European Development Days - Closing Panel: From Commitment to Action, June 2016

EDD16 - Replay - Closing Panel: from commitment to action

On 15 - 16 June 2016, Winnie Byanyima attended the "European Development Days" (EDDs) in Brussels. 

Organised by the European Commission, the European Development Days bring the development community together each year to share ideas and experiences in ways that inspire new partnerships and innovative solutions to the world’s most pressing challenges. For its tenth anniversary, the EDD 2016 focused on the ‘2030 Agenda for Sustainable Development’.

Winnie Byanyima joined colleagues from our EU office to represent Oxfam in bilateral meetings, high-level engagements and media interviews.

Ms Byanyima's spoke at the high-level closing panel of the EDDs, titled "From Commitment to Action", joining Faustin-Archange Touadéra (President, Central African Republic), Hailemariam Desalegn Boshe (Prime Minister, Ethiopia), Alaa Murabit (The Voice of Libyan Women and UN Sustainable Development Goals Global Advocate) and Neven Mimica (EU Commissioner for International Cooperation and Development), in a discussion chaired by David Nabarro (UN Special Adviser on the 2030 Agenda for Sustainable Development).

More information about the event available here:



I came here with my colleagues from Oxfam to talk to European leaders and the leaders from the developing countries about moving the Sustainable Development Goals agenda forward.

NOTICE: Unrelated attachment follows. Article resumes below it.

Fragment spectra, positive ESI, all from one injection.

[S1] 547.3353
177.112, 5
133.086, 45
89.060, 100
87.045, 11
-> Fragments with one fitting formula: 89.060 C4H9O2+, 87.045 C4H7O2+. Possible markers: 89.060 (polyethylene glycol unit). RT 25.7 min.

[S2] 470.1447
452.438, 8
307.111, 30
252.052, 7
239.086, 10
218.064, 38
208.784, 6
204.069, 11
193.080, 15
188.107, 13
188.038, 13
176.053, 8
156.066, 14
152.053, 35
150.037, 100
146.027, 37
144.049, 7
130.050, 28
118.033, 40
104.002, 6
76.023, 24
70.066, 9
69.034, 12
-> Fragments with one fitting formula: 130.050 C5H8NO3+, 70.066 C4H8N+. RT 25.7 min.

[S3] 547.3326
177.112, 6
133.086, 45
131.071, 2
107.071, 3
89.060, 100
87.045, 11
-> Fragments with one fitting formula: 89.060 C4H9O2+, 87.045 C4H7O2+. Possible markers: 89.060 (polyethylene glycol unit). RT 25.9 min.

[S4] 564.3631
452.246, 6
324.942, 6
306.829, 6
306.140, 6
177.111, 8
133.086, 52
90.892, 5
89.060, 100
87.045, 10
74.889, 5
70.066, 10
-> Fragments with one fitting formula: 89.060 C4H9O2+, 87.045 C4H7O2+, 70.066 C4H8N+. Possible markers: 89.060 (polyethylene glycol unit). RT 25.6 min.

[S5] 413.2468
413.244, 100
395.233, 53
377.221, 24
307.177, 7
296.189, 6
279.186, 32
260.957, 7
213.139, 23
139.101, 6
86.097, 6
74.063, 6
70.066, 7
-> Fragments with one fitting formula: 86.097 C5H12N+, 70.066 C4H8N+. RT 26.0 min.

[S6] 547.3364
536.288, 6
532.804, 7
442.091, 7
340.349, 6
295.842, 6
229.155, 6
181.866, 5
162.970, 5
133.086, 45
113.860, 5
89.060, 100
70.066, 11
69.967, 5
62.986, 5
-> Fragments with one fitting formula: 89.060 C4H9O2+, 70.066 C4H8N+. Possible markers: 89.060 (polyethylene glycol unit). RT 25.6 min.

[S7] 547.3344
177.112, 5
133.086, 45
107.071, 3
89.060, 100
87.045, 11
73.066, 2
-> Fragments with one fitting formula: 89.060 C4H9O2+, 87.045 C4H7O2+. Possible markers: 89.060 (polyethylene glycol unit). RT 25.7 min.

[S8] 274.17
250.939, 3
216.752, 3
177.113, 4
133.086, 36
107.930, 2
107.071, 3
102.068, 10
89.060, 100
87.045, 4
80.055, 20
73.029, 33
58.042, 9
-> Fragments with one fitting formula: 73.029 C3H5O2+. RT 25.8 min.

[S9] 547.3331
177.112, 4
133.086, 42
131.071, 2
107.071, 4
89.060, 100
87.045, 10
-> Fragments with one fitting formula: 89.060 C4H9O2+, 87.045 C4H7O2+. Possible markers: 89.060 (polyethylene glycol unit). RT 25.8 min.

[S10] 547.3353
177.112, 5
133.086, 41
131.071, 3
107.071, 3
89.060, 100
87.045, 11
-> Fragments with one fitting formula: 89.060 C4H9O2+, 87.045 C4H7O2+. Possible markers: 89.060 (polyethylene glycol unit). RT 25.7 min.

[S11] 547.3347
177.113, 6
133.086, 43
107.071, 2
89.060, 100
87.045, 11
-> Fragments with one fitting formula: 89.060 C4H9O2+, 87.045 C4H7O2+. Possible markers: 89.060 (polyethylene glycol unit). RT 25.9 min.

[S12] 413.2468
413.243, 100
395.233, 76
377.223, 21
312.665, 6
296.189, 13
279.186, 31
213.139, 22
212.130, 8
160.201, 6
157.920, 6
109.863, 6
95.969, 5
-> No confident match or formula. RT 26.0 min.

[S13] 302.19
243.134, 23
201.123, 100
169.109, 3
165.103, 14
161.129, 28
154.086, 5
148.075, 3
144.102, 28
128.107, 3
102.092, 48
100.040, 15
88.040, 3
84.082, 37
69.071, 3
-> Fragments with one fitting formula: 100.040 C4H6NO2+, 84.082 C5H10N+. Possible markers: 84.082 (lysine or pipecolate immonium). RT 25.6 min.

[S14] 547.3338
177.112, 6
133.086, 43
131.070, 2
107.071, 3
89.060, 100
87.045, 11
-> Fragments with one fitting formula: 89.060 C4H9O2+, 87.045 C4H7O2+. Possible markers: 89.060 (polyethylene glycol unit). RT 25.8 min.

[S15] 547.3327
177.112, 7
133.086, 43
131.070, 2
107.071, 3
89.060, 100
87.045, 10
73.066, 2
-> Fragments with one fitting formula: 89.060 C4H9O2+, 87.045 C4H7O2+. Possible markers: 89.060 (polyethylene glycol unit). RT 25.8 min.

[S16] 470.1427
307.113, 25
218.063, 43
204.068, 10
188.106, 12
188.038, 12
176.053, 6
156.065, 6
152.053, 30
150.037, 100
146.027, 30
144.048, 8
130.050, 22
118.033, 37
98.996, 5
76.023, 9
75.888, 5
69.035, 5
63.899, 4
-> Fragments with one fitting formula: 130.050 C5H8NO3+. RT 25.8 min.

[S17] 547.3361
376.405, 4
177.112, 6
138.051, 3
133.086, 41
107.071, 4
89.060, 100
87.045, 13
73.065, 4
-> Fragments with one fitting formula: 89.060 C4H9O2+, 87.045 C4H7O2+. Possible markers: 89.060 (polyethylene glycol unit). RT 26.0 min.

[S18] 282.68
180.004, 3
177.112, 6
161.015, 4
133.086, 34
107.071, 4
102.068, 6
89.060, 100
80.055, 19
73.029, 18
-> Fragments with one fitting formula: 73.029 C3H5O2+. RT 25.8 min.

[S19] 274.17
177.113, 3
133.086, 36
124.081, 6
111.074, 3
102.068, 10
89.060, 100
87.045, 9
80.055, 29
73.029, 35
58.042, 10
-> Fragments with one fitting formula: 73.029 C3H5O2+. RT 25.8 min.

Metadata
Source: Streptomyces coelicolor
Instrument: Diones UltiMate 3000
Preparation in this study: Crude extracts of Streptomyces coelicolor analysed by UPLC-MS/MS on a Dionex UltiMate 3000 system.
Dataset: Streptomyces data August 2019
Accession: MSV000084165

Six months ago when they were adopted – Oxfam was jubilant but also cautious.

We see that progress towards the SDGs must be tangible, disruptive and very political. Sitting here in this conversation and listening to the leaders both from Europe and from the developing countries, I heard a clear message from developing countries:

We own this agenda, it is our agenda, and one critical issue for us is raising the resources to finance the Sustainable Development Goals. And that’s what I want to talk about first:

Too much money is sitting in the wrong places to be useful for the Sustainable Development Goals. Nearly one third of the wealth of Africans is sitting somewhere offshore, because we have a global tax system that has gaping loopholes, allowing resources to flow out untaxed. 

We will not be able to achieve the SDG’s without being able to collect that revenue, tax it, and use it to finance the SDG’s. 

So my message to the European leaders is that you were instrumental in crafting this agenda. We salute you. But you must now make the issue of global tax cooperation central to the SDG’s so that (developing) countries can raise the taxes that are due to them and move their own agenda forward.

Global tax cooperation is central to the achievement of the Goals and Europe must lead.

Secondly – for the developing countries leaders themselves – they too must move towards more progressive taxation.